There was a line of trees that surrounding the 3 acre section of land. Our fear was that the fire was going to hit the timber and then it would really take off. Our pathetic efforts to stop this from happening had no effect. The Greene County Volunteer Fire Department showed up, a collection of motley trucks that appeared to be creations of well-meaning rednecks with duct-tape and spare water tanks.
The arrival of the trucks boosted our spirits, but their vehicles couldn’t cross that nasty ditch I mentioned earlier. The firemen ended up standing around staring at the flames. As the noon sun rose higher in the sky and the grass fire grew and grew in size, I had images of news helicopters showing up and RFNR appearing on CNN, with miles of land erupting in crackling fire a la southern California.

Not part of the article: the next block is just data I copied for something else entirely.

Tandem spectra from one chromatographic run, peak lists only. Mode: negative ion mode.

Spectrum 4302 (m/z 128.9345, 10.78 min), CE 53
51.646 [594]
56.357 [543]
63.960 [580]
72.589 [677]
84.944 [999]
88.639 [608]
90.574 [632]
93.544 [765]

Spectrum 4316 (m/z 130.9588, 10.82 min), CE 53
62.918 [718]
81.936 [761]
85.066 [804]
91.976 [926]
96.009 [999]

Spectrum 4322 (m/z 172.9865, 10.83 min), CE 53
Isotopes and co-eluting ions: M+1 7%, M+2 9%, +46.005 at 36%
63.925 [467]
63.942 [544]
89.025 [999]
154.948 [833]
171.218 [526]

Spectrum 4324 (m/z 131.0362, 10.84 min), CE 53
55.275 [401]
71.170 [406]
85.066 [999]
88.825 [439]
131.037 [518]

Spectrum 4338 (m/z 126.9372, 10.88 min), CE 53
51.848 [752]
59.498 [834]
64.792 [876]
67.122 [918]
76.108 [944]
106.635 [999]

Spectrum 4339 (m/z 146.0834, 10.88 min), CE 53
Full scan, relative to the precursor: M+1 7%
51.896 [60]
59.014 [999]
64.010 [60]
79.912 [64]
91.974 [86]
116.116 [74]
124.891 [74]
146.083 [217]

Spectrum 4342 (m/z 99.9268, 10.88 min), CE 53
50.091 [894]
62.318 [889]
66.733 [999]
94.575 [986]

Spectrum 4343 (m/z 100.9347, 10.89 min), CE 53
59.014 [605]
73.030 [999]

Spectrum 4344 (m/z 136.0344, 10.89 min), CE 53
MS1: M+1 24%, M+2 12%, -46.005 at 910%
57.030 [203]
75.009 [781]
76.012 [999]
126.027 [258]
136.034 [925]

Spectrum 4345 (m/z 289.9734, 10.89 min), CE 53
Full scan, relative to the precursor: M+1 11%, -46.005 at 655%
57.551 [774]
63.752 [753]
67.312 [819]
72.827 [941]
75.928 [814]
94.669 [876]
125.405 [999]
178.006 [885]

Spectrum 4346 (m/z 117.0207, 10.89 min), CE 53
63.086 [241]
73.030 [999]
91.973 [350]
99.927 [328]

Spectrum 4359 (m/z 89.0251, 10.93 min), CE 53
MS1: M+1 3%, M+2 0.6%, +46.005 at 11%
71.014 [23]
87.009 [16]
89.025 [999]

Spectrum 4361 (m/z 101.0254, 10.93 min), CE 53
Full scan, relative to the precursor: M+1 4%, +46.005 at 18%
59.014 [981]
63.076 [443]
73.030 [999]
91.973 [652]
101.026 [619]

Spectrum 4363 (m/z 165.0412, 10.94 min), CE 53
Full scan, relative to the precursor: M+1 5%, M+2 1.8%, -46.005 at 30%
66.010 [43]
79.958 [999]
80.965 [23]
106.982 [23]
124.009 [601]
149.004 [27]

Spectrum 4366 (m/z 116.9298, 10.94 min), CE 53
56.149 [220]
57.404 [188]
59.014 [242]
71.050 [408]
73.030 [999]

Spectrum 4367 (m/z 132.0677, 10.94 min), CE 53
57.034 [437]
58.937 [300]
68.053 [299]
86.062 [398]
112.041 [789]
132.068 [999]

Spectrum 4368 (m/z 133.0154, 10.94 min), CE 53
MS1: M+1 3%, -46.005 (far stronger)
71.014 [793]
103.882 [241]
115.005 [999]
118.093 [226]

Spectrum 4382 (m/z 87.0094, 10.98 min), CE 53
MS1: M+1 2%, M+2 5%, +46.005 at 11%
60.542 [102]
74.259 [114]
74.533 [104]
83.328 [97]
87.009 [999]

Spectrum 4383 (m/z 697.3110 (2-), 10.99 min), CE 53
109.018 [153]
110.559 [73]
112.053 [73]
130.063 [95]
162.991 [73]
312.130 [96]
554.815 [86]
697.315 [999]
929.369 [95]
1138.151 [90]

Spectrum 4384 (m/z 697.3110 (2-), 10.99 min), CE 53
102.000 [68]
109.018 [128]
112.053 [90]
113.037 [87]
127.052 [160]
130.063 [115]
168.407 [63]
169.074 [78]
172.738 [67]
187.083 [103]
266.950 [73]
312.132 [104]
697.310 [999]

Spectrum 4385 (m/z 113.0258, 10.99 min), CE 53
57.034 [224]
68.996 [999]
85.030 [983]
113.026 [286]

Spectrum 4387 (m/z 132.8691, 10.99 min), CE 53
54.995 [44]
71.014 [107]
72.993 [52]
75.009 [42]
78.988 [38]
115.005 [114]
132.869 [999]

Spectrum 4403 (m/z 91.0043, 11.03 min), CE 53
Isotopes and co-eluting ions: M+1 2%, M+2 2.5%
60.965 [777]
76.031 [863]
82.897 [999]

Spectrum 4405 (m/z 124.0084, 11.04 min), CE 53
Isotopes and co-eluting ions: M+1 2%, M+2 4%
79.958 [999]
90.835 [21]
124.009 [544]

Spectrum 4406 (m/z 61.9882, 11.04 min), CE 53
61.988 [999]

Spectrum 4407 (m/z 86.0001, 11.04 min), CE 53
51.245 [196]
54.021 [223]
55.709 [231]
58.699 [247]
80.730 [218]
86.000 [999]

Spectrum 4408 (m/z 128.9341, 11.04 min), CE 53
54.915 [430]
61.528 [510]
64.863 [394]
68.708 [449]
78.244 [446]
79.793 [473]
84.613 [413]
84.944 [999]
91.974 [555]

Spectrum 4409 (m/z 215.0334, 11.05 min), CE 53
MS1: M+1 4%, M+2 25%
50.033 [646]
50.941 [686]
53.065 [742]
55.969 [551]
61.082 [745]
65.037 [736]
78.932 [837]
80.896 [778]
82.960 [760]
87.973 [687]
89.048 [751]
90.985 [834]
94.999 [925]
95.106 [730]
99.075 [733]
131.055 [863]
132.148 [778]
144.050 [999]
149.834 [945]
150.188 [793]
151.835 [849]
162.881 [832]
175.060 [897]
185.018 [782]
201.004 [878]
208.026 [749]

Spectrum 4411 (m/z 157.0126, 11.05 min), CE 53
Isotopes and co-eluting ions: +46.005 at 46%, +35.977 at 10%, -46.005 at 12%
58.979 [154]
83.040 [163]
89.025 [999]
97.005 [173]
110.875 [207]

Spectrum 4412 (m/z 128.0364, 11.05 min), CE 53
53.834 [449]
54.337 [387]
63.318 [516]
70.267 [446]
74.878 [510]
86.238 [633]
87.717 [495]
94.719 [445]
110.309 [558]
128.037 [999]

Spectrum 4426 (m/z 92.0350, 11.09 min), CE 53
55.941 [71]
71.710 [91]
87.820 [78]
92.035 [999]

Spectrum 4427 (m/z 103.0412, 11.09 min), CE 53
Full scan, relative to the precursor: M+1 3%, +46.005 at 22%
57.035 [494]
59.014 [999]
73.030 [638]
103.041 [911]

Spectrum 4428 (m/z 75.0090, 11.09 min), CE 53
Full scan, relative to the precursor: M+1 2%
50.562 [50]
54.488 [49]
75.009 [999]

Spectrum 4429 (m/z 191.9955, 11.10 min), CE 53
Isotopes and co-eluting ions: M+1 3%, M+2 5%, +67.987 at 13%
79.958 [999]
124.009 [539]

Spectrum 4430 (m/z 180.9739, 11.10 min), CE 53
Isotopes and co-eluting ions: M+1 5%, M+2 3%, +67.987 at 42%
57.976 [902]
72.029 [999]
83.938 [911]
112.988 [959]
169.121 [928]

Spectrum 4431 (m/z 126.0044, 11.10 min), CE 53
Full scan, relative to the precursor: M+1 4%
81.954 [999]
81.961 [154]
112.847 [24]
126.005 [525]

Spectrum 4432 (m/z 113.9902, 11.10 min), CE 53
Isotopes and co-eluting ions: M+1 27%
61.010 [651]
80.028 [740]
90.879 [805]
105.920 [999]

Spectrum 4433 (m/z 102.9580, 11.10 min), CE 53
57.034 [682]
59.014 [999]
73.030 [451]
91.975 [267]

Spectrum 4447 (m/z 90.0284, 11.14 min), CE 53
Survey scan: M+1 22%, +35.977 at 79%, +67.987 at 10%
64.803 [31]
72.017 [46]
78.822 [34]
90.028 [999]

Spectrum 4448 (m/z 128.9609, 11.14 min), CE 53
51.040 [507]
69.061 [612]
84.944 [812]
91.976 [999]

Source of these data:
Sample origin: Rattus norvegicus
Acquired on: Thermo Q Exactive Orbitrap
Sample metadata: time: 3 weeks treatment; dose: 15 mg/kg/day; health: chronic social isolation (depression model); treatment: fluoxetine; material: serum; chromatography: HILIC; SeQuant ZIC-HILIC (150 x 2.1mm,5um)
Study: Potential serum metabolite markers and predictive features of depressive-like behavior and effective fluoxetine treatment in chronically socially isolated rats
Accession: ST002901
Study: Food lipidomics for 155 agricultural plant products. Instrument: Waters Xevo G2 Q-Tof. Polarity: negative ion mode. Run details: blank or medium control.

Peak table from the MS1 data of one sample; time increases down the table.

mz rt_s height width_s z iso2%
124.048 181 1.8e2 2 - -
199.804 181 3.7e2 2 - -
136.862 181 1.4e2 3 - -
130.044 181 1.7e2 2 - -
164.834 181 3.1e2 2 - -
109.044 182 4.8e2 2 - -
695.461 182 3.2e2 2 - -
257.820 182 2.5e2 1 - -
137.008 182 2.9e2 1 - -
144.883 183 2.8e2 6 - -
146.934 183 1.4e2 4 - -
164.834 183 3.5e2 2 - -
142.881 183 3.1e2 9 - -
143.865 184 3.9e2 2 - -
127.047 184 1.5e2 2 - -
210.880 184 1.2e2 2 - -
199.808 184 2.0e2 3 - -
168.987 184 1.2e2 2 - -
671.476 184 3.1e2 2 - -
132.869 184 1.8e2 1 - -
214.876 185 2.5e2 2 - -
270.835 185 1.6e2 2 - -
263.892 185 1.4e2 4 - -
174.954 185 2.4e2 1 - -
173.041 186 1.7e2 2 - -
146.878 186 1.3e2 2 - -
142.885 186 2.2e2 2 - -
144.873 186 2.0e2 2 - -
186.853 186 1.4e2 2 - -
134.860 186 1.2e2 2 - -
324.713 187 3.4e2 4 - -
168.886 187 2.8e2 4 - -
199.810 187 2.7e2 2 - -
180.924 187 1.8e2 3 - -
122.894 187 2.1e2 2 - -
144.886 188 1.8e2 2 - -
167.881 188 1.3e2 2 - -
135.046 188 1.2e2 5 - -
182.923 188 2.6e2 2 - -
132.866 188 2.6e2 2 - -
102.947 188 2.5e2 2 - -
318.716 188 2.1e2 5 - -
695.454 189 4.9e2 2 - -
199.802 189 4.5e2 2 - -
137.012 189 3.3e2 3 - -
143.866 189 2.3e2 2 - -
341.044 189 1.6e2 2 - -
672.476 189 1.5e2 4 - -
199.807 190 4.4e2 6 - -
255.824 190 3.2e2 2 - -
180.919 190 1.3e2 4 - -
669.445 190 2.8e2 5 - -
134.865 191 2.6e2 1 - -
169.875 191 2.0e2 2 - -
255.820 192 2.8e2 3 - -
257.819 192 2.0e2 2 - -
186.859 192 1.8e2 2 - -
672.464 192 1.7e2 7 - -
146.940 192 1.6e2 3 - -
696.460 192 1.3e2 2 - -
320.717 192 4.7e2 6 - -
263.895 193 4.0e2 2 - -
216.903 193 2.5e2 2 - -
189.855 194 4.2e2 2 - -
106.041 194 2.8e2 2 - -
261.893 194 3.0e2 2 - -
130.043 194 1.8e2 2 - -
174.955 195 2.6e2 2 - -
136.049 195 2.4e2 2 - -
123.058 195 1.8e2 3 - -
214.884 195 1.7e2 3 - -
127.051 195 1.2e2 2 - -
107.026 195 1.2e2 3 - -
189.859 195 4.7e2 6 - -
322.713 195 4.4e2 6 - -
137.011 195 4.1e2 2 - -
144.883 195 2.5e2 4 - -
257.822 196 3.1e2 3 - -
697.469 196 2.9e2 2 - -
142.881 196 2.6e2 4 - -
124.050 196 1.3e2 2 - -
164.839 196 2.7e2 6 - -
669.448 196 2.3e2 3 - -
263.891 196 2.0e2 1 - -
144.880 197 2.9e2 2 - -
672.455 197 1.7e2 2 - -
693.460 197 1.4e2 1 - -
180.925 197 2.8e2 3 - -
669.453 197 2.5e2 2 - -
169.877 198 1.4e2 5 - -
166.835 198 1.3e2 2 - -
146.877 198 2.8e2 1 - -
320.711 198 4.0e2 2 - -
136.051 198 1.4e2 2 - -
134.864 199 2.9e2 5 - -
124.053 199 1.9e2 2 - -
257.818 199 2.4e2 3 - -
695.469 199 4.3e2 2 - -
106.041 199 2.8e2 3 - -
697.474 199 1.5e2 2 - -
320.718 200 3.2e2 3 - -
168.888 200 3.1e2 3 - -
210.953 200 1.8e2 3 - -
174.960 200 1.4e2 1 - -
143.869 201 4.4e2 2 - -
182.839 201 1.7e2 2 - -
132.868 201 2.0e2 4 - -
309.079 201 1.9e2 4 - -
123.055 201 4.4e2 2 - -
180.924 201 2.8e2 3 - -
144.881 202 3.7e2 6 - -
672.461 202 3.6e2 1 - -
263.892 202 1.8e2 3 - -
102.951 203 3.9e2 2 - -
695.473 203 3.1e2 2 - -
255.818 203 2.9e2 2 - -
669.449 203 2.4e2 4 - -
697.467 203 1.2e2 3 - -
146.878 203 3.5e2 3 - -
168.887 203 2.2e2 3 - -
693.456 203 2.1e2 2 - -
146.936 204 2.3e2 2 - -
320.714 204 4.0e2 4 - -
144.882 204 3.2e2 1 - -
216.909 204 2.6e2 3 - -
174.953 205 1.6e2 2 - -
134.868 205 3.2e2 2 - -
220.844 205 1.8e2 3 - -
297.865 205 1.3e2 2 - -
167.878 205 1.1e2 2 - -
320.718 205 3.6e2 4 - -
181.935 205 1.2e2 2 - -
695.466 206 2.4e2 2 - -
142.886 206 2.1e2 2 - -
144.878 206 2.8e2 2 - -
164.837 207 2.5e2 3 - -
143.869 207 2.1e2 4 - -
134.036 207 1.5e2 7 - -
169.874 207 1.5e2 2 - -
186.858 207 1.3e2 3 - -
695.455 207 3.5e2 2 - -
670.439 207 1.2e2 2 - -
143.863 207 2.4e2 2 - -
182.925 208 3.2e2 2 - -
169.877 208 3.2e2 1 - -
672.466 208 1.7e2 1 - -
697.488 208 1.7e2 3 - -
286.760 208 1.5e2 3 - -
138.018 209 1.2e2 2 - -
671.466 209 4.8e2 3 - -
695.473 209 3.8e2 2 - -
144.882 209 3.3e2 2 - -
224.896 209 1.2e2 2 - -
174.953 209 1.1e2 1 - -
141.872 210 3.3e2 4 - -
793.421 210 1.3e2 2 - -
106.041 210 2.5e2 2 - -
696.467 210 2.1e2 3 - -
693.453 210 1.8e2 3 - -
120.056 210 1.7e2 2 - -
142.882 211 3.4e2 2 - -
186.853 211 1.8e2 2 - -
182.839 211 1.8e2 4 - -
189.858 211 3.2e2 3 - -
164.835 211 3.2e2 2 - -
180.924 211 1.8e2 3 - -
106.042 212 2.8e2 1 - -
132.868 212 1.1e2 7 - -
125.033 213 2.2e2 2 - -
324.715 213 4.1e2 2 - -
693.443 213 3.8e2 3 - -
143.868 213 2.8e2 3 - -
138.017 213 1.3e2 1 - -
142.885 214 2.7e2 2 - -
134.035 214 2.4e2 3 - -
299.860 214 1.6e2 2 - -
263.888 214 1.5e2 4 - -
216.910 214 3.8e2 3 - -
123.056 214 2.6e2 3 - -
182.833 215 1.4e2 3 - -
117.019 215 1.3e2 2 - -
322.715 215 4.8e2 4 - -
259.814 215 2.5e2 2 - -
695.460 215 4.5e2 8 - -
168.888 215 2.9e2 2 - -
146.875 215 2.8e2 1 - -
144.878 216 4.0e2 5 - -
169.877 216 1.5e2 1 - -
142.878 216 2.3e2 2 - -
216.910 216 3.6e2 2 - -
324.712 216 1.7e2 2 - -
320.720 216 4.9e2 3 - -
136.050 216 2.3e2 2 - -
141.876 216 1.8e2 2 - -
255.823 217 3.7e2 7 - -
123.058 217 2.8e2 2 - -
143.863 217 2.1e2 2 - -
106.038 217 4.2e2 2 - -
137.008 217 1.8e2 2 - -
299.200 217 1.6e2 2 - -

The fire kept spreading, finally reaching the trees. Our spirits had reached their nadir and we looked on helplessly when it happened. Bizarrely, while staring into the inferno, I felt the breeze change direction. I first I paid no attention, but then I noticed the flames were no longer spreading out; they appeared to be moving back in the opposite direction. Could it be true? I kept watching, unbelieving. It was true! The wind kept blowing in its new direction, and the fire actually stopped growing of its own accord. Pushed back into the area where it had already consumed the fuel, it actually began to peter out, growing weaker, weaker, and then simply dying out.
Stunned, at first disbelieving, when it finally appeared that it was all over, we erupted in cries of joy. At the time, it felt like a miracle. It still does. Wearily we limped back to the concert area. By unanimous consent we cancelled the Monday music. It was over.